You may file a claim for benefits online or by telephone, in English or Spanish. Claims for Unemployment Compensation are now taken by telephone by calling the TeleBenefits Line. If you file online, our web address is: www.ct.gov/dol. Once you have established a claim, you will file weekly claims online or by telephone.  Those automated systems provide eligibility information on Unemployment Compensation Benefits, and will allow weekly filing of benefits and provide information on the disposition of weekly continued claims, once a new claim has been established.
 
5.  How much will I get?
We look at wages for a 12-month period that is called the Base Period. The time is the first four of the last five completed calendar quarters prior to the calendar quarter in which you initiated the claim. Commencing with benefit years effective on or after January 5, 2003, individuals who cannot establish monetary eligibility using wages in the previously described base period will use an alternate base period.  The alternate base period consists of the four calendar quarters immediately preceding the quarter in which the claim is filed. To determine if a person has sufficient wage credits, the law requires that he or she must have total base period earnings that equals or exceeds 40 times the Weekly Benefit Rate. Normally, the maximum number of weeks of regular benefits payable is 26.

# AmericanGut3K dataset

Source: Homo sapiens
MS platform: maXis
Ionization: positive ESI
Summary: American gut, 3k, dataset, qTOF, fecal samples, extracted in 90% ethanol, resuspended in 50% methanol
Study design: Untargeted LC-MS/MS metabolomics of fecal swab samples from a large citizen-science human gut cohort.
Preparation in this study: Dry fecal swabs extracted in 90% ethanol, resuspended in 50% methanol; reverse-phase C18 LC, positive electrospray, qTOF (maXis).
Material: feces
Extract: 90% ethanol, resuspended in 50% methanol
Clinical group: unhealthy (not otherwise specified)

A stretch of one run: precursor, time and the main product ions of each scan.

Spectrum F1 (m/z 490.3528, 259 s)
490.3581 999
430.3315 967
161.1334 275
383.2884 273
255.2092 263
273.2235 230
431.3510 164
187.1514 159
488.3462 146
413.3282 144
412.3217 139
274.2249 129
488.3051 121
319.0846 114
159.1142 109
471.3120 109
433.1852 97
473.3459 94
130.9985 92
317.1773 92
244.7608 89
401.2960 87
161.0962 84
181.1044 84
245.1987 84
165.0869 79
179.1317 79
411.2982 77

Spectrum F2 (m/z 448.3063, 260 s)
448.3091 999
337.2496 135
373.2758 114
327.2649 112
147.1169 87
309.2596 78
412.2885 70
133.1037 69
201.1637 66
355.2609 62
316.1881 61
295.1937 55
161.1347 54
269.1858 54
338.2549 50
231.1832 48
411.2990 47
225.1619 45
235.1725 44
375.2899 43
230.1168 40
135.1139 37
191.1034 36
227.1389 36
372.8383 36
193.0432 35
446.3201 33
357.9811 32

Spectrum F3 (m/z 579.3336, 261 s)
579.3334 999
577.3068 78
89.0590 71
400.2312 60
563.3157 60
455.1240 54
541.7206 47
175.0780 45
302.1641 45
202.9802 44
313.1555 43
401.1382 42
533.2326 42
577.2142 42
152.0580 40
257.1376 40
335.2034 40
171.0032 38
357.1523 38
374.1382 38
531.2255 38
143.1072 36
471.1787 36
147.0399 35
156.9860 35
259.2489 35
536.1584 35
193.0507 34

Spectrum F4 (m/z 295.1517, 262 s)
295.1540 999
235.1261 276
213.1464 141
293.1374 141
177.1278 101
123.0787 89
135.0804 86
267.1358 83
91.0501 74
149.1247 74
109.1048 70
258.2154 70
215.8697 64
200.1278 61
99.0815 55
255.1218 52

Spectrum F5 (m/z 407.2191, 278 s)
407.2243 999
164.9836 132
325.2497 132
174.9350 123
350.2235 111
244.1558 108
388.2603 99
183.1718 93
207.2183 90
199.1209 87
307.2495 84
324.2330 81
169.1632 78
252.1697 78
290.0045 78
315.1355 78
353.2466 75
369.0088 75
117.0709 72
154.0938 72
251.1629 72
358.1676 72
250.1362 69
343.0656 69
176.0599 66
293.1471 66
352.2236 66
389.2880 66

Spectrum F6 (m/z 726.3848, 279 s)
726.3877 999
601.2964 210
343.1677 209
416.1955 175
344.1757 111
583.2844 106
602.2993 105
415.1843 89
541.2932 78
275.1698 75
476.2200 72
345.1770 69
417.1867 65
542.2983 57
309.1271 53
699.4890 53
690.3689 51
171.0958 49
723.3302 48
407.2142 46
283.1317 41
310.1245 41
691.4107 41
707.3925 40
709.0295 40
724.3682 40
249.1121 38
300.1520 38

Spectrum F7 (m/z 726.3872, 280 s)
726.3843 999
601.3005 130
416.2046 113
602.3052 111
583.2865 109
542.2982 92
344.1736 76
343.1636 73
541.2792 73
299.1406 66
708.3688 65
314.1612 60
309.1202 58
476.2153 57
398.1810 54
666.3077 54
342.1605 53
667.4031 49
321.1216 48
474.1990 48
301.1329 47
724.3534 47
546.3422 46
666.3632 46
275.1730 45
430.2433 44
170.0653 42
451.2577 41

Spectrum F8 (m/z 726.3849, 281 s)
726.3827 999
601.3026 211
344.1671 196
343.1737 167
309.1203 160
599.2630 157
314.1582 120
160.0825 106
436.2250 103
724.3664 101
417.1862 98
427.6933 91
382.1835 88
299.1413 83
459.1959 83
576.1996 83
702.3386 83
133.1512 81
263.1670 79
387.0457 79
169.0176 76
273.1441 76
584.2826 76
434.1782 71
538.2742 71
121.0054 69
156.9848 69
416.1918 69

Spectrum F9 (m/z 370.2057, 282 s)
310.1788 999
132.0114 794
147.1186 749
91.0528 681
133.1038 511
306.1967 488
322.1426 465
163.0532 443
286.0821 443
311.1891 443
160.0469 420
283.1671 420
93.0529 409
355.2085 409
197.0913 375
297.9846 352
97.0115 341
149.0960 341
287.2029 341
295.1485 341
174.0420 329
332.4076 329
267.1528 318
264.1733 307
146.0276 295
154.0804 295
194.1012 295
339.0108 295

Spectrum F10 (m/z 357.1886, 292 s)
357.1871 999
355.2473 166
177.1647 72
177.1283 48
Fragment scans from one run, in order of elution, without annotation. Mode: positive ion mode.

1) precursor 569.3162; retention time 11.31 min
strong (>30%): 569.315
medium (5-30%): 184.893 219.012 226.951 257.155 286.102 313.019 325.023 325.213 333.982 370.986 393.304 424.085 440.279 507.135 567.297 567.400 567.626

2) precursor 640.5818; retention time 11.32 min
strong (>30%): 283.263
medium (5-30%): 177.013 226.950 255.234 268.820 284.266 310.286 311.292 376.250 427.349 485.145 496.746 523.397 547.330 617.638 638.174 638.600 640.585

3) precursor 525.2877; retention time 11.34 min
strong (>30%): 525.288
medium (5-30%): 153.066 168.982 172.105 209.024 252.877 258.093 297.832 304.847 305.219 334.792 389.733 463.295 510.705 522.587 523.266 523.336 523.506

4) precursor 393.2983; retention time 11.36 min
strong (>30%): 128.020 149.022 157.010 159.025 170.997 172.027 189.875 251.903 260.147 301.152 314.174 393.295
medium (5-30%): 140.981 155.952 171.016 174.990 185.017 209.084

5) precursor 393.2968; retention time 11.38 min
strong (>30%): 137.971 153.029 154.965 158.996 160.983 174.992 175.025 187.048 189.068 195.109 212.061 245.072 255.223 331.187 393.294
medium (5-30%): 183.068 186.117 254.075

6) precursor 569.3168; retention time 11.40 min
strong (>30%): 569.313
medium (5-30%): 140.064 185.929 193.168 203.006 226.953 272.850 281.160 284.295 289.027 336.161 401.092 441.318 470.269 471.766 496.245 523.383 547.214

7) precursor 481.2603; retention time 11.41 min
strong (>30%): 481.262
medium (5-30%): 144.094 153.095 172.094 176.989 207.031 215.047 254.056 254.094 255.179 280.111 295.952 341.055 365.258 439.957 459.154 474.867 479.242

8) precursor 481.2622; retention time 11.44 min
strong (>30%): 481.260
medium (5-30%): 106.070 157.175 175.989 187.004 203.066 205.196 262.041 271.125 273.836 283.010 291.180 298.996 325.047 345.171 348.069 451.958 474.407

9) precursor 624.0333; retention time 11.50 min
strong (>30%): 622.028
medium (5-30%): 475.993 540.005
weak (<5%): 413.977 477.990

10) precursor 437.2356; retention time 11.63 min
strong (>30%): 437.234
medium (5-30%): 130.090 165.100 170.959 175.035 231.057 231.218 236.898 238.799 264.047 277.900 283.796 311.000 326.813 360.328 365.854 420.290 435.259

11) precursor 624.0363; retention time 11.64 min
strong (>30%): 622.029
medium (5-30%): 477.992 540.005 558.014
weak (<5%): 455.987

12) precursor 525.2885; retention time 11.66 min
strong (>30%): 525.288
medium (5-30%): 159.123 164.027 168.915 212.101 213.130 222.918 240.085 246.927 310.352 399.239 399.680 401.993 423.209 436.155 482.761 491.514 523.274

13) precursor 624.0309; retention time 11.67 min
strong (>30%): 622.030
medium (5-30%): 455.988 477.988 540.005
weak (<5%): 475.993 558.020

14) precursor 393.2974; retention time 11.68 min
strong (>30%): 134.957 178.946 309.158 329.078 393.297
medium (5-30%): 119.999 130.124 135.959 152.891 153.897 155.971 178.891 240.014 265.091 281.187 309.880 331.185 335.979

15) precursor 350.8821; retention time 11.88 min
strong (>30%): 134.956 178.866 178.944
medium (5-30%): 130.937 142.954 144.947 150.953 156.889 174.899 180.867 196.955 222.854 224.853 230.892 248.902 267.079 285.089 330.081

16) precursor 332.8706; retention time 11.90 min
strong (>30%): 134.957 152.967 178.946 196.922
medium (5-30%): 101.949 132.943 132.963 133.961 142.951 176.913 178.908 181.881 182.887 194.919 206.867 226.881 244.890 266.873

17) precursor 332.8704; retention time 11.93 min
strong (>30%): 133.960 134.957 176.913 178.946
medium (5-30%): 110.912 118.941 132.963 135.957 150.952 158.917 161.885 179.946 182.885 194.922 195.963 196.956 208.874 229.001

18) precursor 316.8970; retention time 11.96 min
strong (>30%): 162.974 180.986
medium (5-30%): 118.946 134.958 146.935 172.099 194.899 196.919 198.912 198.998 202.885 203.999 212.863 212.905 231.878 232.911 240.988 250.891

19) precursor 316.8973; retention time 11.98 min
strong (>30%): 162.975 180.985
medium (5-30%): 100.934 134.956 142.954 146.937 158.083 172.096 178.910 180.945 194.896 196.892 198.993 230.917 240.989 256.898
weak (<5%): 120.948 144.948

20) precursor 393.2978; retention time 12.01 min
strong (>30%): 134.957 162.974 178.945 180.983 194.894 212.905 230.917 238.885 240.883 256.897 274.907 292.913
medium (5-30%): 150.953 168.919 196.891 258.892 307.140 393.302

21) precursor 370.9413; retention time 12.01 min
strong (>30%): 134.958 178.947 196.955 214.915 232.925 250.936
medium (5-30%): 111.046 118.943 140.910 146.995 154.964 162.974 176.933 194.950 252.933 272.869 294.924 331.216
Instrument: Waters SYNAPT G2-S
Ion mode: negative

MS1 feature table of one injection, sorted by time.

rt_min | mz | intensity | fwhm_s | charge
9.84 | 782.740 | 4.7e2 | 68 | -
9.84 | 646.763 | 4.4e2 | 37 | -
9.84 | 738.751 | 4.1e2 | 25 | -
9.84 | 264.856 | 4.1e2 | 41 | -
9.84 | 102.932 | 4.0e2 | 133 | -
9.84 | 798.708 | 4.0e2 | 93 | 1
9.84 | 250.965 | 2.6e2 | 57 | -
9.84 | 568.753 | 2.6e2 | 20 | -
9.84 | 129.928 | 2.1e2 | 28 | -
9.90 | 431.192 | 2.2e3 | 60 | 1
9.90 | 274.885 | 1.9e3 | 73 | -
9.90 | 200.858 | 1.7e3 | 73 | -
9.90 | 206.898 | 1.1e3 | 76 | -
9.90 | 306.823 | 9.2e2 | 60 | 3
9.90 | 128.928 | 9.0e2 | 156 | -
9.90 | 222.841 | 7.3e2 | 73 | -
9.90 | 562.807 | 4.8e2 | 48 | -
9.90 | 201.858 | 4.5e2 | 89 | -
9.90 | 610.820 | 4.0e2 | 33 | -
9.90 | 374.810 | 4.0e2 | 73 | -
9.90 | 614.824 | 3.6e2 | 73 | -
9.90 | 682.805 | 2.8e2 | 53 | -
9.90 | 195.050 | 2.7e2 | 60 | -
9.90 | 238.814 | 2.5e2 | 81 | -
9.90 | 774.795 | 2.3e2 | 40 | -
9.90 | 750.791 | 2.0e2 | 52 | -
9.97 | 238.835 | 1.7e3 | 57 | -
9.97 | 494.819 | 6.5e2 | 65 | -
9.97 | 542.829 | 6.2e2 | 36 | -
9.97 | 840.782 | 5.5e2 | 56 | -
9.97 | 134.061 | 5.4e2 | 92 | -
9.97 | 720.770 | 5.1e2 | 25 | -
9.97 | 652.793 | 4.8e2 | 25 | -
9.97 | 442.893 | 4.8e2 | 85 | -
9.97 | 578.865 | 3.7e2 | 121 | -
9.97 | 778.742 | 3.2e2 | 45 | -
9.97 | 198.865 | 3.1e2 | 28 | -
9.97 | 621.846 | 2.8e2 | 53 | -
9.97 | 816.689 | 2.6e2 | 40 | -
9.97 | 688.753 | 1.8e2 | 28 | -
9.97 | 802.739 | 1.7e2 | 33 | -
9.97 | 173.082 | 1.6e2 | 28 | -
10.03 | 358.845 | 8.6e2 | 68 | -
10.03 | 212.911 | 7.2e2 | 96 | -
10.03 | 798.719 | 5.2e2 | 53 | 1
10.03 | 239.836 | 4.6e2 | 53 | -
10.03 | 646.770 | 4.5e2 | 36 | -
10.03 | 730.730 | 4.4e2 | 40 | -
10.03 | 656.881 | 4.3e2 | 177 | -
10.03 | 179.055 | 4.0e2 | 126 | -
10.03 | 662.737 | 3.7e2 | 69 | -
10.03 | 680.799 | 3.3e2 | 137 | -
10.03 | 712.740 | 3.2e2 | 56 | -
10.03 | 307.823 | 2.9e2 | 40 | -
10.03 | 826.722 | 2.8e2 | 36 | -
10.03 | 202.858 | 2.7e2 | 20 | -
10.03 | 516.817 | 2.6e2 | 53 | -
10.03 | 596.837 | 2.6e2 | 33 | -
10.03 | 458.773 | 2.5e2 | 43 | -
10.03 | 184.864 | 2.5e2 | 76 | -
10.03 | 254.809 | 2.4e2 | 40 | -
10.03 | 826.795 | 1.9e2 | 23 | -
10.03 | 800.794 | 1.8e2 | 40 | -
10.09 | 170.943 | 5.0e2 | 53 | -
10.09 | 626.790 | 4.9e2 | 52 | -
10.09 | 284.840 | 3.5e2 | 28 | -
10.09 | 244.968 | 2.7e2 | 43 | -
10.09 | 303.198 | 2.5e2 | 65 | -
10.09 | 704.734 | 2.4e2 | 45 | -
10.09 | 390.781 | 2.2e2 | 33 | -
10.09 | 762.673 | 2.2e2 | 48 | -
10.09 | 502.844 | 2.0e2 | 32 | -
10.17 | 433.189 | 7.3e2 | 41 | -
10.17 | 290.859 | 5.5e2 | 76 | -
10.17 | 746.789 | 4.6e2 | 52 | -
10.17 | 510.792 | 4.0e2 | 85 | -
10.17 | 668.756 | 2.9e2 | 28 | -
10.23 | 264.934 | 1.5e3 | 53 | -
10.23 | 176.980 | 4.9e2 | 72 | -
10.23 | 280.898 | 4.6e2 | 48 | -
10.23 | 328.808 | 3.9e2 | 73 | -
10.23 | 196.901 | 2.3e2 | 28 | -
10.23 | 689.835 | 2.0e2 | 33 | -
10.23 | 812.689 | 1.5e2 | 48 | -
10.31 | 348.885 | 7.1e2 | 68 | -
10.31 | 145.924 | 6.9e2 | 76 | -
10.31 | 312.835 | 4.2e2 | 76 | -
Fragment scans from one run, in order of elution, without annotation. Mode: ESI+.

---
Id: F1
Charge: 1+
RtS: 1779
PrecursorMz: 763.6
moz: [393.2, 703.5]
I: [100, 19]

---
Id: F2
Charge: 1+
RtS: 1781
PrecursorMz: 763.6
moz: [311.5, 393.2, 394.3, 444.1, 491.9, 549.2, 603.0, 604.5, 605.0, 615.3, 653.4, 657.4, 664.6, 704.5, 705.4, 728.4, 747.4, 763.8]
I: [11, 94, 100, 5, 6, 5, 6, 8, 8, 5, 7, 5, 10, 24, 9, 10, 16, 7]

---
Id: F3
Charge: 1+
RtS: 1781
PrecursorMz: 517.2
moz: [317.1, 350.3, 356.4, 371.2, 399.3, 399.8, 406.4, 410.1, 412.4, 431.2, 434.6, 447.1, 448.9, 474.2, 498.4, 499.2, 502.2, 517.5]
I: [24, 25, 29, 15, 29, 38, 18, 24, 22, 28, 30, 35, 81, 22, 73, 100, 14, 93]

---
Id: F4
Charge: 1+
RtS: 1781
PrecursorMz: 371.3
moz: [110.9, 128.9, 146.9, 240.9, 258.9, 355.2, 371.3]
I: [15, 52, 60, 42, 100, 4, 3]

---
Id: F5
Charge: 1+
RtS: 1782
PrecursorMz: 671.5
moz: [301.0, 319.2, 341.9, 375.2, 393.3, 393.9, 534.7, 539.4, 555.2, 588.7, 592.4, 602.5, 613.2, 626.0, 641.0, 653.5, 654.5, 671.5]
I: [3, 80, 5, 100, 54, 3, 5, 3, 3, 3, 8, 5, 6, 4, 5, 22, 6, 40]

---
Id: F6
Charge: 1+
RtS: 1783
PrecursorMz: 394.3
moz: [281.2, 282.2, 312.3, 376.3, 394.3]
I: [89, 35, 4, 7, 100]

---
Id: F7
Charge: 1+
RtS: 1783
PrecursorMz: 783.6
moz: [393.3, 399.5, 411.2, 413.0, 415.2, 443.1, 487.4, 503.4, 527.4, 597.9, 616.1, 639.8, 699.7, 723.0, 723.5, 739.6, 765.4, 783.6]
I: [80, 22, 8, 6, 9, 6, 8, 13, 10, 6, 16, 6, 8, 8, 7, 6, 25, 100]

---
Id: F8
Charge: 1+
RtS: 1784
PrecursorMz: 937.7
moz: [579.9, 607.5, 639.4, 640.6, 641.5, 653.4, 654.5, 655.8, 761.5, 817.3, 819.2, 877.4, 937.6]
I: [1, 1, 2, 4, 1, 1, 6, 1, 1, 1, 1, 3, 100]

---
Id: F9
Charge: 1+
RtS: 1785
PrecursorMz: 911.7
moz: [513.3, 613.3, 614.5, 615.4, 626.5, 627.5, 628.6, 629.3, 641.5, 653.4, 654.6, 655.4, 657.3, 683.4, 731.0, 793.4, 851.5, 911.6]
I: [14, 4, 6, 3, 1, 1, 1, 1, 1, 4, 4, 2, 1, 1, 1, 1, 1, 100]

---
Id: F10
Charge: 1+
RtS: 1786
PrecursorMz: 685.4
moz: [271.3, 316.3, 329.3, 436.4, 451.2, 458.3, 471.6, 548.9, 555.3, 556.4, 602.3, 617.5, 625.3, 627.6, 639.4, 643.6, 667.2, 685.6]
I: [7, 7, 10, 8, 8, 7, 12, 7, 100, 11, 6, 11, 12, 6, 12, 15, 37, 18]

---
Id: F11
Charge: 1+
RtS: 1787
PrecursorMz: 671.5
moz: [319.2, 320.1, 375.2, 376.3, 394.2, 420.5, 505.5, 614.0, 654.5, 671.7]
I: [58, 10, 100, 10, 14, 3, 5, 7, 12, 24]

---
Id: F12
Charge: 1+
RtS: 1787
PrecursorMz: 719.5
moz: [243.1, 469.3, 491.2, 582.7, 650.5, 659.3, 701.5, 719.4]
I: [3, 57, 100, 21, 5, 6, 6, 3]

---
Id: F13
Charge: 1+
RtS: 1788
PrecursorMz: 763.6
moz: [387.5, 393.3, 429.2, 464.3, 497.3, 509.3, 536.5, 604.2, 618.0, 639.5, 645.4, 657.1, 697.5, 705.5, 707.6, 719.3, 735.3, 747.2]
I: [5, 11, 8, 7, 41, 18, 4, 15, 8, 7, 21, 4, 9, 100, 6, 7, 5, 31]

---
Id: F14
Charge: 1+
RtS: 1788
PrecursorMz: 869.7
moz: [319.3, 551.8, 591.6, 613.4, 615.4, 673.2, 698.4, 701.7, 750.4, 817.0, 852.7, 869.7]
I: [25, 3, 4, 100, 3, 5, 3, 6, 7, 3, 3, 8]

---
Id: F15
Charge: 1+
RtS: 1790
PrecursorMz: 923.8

6.  What wages are used in determining monetary eligibility?
Wages are drawn from a one-year period (four calendar quarters) to calculate eligibility. This one-year period is called the Base Period. By law, neither the quarter in which your claim is initiated nor the calendar quarter immediately preceding that quarter can be used for this calculation. Therefore, the Base Period normally will be the first four of the last five completed calendar quarters prior to the effective date of the new claim.